Have you ever been on a trip and noticed that certain buildings or structures catch your eye? As you walk through your own city, have you ever taken a step back to observe the buildings that breathe life into your surroundings? It’s sometimes easy to look past the structures that surround us, but architects have designed our environments to be both beautiful and functional, and doing this is no easy feat.
The first Monday of every October is World Architecture Day, and to celebrate this year, we surveyed more than 100 American architects to find out their greatest inspirations and influences - those which made them first fall in love with architecture and those which inspired their visions and serve as the foundation of their architectural theories.
In this survey, architects chose architects. Therefore, these rankings are not only based on popularity or legacy, but creativity, innovation, technique, and overall design and engineering acumen. Our survey respondents are accomplished American architects whose choices can provide a deeper insight into the cultural and social influences of American architecture.
Talent that Transcends Time: The Most Popular Architects in History
Our first question was a simple one: who is the best architect of all time? Simple, but very difficult to answer. Choosing a favorite architect is subjective and personal preference will always weigh heavily into the equation. The American architects we surveyed used their own professional experience and their extensive understanding of architectural theory and history to come up with a list of the best architects of all time.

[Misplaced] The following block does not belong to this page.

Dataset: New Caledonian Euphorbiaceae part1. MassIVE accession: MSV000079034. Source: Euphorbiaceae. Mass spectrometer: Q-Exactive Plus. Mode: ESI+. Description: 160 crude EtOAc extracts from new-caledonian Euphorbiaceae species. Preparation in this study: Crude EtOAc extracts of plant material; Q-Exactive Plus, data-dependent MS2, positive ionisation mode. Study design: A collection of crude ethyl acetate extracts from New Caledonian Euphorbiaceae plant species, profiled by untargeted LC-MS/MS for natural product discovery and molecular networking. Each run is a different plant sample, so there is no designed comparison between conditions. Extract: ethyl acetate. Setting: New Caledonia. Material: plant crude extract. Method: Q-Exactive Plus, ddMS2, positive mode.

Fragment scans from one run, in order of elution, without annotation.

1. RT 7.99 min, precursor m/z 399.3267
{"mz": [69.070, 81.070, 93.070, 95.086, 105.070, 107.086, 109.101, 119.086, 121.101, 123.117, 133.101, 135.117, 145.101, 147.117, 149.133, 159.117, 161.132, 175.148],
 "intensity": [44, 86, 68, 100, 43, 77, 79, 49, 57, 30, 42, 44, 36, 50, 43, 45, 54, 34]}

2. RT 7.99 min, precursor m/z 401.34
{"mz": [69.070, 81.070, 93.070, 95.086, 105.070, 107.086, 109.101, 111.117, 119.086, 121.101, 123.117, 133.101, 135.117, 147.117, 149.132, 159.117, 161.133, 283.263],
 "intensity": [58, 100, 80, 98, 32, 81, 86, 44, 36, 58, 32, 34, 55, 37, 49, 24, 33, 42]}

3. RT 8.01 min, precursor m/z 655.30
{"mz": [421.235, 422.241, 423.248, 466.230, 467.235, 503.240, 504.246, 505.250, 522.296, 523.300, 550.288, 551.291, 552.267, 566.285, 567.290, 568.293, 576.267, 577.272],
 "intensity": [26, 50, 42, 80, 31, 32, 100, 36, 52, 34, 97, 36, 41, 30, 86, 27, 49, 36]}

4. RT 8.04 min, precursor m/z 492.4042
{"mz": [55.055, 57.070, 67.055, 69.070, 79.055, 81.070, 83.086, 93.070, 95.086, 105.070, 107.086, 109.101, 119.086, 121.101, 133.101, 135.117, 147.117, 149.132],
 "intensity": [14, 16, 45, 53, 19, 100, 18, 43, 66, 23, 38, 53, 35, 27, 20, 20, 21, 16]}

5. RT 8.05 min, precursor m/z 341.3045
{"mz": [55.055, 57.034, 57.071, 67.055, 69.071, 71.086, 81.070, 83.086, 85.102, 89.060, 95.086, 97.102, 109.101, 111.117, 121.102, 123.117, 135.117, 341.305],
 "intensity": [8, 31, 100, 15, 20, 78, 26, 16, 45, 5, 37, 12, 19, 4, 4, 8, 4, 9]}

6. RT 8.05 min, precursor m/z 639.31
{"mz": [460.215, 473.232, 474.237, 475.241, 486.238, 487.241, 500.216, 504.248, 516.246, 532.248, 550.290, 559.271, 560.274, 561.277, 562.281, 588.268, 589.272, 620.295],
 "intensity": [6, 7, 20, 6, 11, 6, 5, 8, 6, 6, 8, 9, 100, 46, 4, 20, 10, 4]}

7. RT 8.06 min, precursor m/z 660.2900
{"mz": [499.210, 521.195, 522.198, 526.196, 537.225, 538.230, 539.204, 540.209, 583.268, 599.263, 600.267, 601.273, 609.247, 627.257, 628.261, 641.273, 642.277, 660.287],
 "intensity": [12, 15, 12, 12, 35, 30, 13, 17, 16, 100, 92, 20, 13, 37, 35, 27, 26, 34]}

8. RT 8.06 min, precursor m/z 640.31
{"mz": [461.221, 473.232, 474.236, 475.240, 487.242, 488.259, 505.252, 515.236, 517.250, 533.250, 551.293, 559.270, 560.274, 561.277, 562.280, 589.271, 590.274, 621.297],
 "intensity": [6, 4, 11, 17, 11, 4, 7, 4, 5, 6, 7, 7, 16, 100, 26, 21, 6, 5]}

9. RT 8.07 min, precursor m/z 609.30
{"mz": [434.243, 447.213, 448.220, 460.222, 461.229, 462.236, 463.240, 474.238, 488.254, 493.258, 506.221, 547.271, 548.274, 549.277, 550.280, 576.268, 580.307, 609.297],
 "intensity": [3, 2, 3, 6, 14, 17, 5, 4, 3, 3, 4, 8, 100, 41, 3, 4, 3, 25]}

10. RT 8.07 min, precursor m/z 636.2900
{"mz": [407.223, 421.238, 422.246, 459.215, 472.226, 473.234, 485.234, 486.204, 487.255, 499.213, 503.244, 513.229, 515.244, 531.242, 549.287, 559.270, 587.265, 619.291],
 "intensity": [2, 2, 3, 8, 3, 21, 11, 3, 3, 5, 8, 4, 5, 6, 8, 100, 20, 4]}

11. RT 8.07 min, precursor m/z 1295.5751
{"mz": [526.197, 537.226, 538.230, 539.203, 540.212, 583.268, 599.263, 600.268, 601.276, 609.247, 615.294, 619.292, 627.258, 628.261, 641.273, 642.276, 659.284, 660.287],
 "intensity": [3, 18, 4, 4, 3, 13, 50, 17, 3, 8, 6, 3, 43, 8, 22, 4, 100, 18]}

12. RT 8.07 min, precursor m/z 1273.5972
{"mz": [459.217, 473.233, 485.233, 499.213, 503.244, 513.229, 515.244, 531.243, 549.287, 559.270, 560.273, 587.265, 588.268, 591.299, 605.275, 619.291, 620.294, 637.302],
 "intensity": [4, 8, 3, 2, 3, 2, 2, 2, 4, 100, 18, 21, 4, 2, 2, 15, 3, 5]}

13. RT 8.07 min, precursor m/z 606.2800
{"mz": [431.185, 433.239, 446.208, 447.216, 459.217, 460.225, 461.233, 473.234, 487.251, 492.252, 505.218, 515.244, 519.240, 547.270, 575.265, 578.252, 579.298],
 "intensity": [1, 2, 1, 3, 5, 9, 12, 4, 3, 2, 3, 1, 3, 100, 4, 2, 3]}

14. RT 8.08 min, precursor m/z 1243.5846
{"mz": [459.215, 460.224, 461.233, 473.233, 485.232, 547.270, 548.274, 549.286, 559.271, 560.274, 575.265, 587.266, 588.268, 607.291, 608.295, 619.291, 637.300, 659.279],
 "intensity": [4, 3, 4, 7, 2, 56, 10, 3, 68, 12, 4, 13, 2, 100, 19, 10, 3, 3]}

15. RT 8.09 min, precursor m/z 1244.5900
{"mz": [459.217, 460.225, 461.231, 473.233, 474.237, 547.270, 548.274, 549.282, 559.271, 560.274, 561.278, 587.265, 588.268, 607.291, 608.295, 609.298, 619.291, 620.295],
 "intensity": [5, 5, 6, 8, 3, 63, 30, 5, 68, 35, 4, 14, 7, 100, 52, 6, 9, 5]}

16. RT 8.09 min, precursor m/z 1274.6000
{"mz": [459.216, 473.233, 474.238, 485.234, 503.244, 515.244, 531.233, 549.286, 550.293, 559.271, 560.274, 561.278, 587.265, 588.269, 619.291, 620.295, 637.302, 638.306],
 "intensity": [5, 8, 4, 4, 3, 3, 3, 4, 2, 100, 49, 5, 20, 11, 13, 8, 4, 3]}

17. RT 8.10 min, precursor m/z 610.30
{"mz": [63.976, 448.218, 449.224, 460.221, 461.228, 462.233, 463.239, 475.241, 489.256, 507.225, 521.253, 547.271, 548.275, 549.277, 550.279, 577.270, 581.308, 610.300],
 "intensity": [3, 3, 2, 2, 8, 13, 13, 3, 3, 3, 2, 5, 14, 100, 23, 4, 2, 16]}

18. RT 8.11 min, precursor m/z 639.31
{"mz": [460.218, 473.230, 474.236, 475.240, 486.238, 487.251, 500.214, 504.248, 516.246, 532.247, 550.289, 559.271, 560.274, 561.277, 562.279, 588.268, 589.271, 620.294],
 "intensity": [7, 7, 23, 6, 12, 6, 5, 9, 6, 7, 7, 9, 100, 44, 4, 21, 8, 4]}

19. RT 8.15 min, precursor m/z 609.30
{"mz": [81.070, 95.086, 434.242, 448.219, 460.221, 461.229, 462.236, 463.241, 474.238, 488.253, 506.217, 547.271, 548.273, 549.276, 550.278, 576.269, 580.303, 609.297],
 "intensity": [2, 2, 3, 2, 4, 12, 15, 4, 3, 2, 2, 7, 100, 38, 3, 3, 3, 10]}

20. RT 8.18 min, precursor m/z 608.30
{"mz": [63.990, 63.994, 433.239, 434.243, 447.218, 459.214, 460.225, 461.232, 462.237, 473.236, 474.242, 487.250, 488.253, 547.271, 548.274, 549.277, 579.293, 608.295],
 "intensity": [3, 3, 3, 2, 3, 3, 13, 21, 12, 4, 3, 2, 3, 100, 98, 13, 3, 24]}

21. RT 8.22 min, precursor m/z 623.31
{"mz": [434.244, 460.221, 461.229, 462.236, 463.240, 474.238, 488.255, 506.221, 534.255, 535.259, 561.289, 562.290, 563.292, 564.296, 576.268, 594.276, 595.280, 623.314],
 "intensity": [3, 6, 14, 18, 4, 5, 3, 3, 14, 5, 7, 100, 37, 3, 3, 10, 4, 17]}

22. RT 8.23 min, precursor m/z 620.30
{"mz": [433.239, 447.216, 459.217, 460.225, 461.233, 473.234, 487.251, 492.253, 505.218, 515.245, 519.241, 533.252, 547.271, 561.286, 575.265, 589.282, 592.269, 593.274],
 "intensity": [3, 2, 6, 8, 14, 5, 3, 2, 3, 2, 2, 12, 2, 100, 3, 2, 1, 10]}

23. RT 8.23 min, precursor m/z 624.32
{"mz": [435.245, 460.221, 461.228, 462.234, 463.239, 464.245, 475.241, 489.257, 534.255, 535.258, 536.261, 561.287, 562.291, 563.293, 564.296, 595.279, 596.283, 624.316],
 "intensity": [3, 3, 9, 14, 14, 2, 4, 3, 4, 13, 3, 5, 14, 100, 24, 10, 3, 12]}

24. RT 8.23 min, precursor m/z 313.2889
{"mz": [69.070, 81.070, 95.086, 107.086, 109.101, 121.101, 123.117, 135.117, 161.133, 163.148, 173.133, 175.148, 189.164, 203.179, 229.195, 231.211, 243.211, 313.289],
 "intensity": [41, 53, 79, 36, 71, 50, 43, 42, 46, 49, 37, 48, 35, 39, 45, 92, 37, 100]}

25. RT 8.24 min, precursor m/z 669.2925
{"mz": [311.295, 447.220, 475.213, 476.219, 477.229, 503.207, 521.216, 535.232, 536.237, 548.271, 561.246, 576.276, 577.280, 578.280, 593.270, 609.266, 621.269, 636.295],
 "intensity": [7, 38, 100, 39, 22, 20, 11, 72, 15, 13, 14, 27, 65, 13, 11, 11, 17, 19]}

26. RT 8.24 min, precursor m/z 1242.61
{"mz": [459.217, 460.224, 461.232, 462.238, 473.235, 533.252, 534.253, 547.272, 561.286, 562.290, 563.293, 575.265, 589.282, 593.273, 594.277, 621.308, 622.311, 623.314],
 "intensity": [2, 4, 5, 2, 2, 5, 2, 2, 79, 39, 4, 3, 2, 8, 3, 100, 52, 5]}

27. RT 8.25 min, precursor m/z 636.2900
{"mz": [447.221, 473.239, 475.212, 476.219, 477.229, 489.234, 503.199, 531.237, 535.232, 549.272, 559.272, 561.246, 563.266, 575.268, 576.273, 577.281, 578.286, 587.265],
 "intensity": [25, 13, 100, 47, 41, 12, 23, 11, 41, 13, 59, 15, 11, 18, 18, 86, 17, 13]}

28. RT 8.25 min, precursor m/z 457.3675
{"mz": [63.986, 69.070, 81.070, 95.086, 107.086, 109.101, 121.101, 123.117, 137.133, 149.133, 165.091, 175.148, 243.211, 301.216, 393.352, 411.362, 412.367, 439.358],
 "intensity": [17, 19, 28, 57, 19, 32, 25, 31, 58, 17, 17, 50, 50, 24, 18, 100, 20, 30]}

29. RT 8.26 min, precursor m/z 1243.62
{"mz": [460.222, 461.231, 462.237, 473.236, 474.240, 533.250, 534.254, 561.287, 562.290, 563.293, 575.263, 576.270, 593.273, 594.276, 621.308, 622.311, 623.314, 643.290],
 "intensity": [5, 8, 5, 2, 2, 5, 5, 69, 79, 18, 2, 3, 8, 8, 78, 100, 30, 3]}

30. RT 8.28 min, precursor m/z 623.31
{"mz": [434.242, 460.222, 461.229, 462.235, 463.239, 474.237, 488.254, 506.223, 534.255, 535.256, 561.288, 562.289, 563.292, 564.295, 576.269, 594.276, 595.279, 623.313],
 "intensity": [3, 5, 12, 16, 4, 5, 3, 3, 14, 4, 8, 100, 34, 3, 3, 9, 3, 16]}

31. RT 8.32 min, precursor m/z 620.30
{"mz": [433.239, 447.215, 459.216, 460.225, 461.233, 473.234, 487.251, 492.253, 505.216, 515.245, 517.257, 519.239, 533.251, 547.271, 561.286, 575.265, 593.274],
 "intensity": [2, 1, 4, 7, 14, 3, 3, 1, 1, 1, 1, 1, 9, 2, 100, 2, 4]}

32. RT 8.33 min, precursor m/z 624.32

1. Frank Lloyd Wright
There was no doubt about who earned first place-- that crown goes to Frank Lloyd Wright, a man who symbolizes much of what is unique about the American architectural experience. Designing in harmony with humanity and the environment was one of the core hallmarks of his architectural theory, and one which is best demonstrated by his most well known artistic work, the private home Fallingwater (1935). He designed more than 1,000 unique structures over his 70 year career, but he was more than just an architect: he was also an educator and a writer of more than twenty books. The attention he gave his students, disciples, and the readers of his books left an everlasting mark on American architecture.
Why did our survey respondents choose Frank Lloyd Wright?
“His ability to closely integrate architectural form with nature to create a unique individual experience” - Bob Sanderson, Design Collaborative
“Wright embodies a spirit of individualism and creativity that is unparalleled. The breadth and depth of his career had an immense influence on every architect (whether they like to admit it or not!)” - Eric Corey Freed, CannonDesign
“As a child interested in pursuing architecture, I read books written by Wright and studied his buildings top to bottom. One piece of advice that he gave was to create a building in your mind, from every angle, before putting pen to paper. This was written before computers and 3D visualization were perfected. I found his advice to be very useful and follow it to this day. I also love the way he captures light and plays with spaces from the inside out - not too different from the way Michelangelo created his sculptures. It's a different way of thinking but the results can be spectacular. Moving through his buildings is always a unique experience, and Wright was way ahead of his time.” - Richard Kaufman, The Kaufman Collaborative Architects
2. Le Corbusier